Hiero's Journey - Sterling E. Lanier 2.5 stars

I really wanted to give this book a higher rating. There’s a lot here to love and Lanier has a very fertile imagination: Psychic Canadian warrior-priest? Check; also psychic Moose destrier? Check; psychic mutant bear pal and assorted demi-human mutant creatures? Check; travelogue through post-apocalyptic North America? Check. It's like the coolest campaign of Gamma World ever that you never got to play as a kid. I fondly recall seeing the far-out Darrell K. Sweet cover on this book during nearly every trip I took to the library as a kid. I always looked at it wistfully, wanting to dive into an adventure so obviously cool, but my own snobbishness kept me away. Well, I finally broke down and took the plunge.

Unfortunately it appears that some of my snobbishness may have been justified. The first part of the book carried me along with the narrative at a fairly quick pace and despite the somewhat clunky prose and more! Exclamation! Marks! than you! can shake! a stick! at!!!! (maybe William Shatner should read the audio version) I was certainly entertained. Somewhere around ¾ of the way through, though, I completely ran out of steam and aside from a few pages here and there I left the book unread for months. I really wanted to finish this book, though, and it did improve somewhat towards the end.

Lanier’s post-apocalyptic North America has some interesting locales: from the expansive pine forests of the north to the miasmic swamps and irradiated buried cities of the south, all of them populated by the mutated descendants of our modern wildlife as well as the ‘Leemutes’, or semi-intelligent human-animal hybrids, most of which are under the control of the nefarious Unclean Brotherhood. Amongst this colourful background Lanier gives us many memorable scenes, especially Hiero's psychic battle with the Dweller in the Mist, his various confrontations with the pompous leaders of the Unclean, and the final confrontation with a living hive-mind fungal-slime. I’m a bit of a sucker for stories with PSI-elements as well, so I enjoyed the psychic aspects of the book: whether it was Hiero’s scrying of the future with the aid of his trusty bag of symbols, his inner battles with other intelligences, or the possession of an animal’s eyes to see the wider landscape.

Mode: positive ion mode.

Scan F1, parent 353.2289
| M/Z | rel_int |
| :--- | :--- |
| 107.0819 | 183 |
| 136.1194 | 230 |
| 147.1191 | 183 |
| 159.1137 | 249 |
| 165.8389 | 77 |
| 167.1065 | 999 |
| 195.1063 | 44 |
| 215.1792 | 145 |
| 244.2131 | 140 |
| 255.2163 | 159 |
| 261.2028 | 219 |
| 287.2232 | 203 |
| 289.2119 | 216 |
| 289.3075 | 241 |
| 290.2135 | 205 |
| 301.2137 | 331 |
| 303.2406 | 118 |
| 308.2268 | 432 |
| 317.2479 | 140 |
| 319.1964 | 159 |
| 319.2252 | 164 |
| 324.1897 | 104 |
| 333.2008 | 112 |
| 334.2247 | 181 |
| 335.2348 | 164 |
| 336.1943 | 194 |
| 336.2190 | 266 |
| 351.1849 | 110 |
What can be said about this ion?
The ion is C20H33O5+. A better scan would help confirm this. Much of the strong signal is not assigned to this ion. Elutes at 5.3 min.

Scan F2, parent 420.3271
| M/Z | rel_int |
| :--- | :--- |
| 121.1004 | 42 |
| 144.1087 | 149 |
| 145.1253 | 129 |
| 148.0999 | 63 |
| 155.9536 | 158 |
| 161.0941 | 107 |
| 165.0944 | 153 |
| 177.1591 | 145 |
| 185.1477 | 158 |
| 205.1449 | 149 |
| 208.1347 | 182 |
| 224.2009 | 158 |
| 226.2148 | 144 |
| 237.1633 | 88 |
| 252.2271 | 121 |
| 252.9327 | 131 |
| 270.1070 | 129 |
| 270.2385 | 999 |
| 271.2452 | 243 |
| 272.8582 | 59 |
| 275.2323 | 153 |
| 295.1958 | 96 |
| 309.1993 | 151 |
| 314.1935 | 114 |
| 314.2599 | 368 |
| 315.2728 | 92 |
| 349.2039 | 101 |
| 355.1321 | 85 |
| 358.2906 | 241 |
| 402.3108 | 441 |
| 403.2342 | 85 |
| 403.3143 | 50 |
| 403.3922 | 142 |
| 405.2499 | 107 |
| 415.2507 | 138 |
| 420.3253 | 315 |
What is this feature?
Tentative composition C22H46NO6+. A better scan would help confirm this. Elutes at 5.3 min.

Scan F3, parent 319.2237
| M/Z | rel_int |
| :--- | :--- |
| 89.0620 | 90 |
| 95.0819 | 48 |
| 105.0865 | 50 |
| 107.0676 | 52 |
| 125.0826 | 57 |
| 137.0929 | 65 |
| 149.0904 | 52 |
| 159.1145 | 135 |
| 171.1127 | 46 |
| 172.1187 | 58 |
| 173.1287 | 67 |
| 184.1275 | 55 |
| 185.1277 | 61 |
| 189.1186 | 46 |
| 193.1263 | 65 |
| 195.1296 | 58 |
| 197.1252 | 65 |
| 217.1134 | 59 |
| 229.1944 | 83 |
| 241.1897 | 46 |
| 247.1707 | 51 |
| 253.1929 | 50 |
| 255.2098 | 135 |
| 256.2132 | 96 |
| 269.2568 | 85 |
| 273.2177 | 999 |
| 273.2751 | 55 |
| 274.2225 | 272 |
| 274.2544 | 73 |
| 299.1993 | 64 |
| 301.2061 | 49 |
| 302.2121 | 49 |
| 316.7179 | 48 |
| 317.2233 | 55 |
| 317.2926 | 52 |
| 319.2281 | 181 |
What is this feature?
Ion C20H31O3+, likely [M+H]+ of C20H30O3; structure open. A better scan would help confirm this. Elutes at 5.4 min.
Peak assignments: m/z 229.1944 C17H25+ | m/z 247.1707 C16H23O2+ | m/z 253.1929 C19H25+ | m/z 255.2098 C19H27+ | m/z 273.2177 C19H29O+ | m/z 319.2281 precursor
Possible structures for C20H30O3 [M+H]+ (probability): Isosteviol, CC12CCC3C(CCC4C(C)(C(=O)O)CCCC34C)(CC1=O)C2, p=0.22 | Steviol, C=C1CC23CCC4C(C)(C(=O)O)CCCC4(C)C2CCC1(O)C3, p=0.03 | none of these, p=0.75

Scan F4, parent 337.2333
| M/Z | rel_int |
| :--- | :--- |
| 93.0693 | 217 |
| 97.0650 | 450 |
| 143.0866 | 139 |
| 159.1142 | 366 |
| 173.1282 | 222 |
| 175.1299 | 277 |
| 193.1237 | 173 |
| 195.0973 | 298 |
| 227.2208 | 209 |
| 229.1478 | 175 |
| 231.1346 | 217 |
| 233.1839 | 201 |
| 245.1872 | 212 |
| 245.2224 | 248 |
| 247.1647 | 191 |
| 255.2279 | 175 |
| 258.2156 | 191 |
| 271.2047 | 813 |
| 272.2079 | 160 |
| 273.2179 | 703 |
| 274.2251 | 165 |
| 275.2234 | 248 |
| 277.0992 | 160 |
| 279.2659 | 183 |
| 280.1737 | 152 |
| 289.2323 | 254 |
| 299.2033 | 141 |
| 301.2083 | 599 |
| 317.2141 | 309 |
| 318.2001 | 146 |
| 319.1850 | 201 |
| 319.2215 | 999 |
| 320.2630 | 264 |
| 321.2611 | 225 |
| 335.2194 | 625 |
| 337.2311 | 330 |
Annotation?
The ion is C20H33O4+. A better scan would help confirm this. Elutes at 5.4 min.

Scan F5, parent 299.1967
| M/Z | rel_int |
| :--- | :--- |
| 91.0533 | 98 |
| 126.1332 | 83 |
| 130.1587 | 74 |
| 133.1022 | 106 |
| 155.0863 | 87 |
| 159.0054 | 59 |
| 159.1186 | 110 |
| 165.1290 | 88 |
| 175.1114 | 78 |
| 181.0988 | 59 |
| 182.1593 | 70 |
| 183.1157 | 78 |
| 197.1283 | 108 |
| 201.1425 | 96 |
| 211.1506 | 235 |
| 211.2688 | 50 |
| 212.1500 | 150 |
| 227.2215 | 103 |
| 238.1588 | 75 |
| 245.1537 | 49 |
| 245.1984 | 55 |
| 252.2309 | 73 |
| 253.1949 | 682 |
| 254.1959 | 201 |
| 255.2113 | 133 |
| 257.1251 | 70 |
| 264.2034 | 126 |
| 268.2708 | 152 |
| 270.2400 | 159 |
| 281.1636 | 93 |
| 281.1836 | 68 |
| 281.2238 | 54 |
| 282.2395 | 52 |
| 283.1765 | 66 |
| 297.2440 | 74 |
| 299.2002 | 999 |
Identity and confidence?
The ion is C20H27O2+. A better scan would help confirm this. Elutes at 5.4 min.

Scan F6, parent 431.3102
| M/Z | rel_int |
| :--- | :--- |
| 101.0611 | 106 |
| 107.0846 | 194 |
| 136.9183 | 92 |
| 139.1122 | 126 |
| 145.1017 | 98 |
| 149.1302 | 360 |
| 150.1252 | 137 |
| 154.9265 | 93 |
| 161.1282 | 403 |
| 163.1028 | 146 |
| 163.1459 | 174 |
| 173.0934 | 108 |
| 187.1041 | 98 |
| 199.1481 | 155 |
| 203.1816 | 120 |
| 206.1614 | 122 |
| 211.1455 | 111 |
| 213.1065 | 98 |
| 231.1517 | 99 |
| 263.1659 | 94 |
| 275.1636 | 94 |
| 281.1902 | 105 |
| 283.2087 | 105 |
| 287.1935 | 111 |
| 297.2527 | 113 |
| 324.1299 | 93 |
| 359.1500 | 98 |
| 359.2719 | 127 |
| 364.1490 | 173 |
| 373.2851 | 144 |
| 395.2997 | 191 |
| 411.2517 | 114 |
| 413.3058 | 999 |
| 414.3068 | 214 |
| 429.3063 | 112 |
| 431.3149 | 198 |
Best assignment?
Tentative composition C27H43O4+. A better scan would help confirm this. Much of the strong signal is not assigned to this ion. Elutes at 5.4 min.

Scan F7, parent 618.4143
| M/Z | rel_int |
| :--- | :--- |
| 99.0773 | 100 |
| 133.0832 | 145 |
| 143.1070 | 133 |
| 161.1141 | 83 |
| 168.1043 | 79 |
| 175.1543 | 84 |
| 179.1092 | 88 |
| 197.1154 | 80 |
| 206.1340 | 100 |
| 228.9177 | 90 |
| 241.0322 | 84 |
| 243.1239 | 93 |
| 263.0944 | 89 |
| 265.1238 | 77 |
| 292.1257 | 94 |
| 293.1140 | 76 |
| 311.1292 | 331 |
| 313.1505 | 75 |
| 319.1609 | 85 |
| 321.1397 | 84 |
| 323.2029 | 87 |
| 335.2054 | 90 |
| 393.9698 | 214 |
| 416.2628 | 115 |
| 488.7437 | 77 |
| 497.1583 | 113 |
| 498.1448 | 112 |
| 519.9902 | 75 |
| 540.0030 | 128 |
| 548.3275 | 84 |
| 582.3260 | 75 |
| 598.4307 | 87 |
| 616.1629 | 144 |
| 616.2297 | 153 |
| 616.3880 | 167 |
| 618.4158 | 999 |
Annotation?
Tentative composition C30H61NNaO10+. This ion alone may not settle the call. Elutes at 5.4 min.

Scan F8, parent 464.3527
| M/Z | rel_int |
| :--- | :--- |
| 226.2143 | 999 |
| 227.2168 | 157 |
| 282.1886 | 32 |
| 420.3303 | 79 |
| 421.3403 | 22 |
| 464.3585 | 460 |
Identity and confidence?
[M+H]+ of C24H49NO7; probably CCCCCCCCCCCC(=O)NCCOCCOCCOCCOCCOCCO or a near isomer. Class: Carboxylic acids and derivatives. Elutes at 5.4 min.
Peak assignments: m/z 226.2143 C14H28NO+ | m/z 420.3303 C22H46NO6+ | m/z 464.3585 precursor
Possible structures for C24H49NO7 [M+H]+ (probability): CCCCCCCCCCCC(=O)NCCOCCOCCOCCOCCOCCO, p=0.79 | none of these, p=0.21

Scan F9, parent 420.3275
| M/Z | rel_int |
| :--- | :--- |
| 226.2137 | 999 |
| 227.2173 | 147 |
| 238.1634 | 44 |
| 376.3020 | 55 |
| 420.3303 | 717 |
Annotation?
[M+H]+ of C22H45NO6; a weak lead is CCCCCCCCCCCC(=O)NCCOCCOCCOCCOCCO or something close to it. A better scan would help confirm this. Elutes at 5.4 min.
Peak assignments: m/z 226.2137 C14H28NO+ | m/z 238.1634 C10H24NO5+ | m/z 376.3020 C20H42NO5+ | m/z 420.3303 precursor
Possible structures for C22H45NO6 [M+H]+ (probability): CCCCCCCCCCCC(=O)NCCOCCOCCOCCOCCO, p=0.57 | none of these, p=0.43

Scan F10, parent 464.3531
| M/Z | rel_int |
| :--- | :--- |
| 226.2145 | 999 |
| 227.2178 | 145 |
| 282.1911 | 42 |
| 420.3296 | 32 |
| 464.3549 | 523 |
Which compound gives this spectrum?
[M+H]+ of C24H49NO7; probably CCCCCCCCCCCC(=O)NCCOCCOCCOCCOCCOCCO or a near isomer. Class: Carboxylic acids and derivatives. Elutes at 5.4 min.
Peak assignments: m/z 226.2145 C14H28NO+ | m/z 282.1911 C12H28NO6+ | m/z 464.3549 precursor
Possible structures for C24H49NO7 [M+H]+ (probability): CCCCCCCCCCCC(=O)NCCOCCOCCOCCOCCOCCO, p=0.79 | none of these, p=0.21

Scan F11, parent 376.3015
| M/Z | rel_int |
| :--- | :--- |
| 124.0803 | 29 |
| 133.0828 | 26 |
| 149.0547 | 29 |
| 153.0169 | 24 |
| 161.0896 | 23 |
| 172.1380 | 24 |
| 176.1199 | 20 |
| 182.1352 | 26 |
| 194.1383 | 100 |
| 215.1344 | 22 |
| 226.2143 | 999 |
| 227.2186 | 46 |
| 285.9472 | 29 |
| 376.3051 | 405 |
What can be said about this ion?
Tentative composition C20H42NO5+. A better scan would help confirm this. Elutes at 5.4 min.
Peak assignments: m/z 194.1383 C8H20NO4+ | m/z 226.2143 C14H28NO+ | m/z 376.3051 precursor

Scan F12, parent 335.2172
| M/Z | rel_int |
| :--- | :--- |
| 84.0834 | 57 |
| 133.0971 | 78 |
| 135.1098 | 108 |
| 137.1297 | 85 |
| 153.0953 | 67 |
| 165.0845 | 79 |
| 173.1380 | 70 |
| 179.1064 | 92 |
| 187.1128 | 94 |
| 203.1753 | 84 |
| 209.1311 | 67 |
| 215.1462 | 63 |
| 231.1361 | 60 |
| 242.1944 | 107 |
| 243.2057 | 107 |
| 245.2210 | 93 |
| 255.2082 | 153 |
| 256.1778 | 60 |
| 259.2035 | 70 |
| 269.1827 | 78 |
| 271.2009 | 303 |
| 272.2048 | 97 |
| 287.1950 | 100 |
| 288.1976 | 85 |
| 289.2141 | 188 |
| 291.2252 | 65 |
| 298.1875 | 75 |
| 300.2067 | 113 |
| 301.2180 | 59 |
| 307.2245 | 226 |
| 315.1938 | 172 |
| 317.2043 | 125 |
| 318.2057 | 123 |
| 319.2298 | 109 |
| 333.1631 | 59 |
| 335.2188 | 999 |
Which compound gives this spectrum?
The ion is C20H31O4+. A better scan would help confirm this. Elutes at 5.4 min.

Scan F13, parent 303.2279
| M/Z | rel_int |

That being said, the prose really didn’t do the story any favours and despite the intriguing aspects of Lanier’s story I found myself slowed down at many points in the narrative and moving on to other things from time to time, so it took me quite awhile to finish this. Hiero is also a very simplistic hero (the pun certainly isn’t my fault) who is basically almost always right, his enemies always wrong…there’s very little room for any grey in this world. My biggest stumbling blocks, though, were the stilted prose mentioned above and the superfluous romance subplot that added nothing to the story and was cringe-inducing in its puerility and simplicity. Overall there is a lot of awesome here, buried in bad prose and simplistic plotting.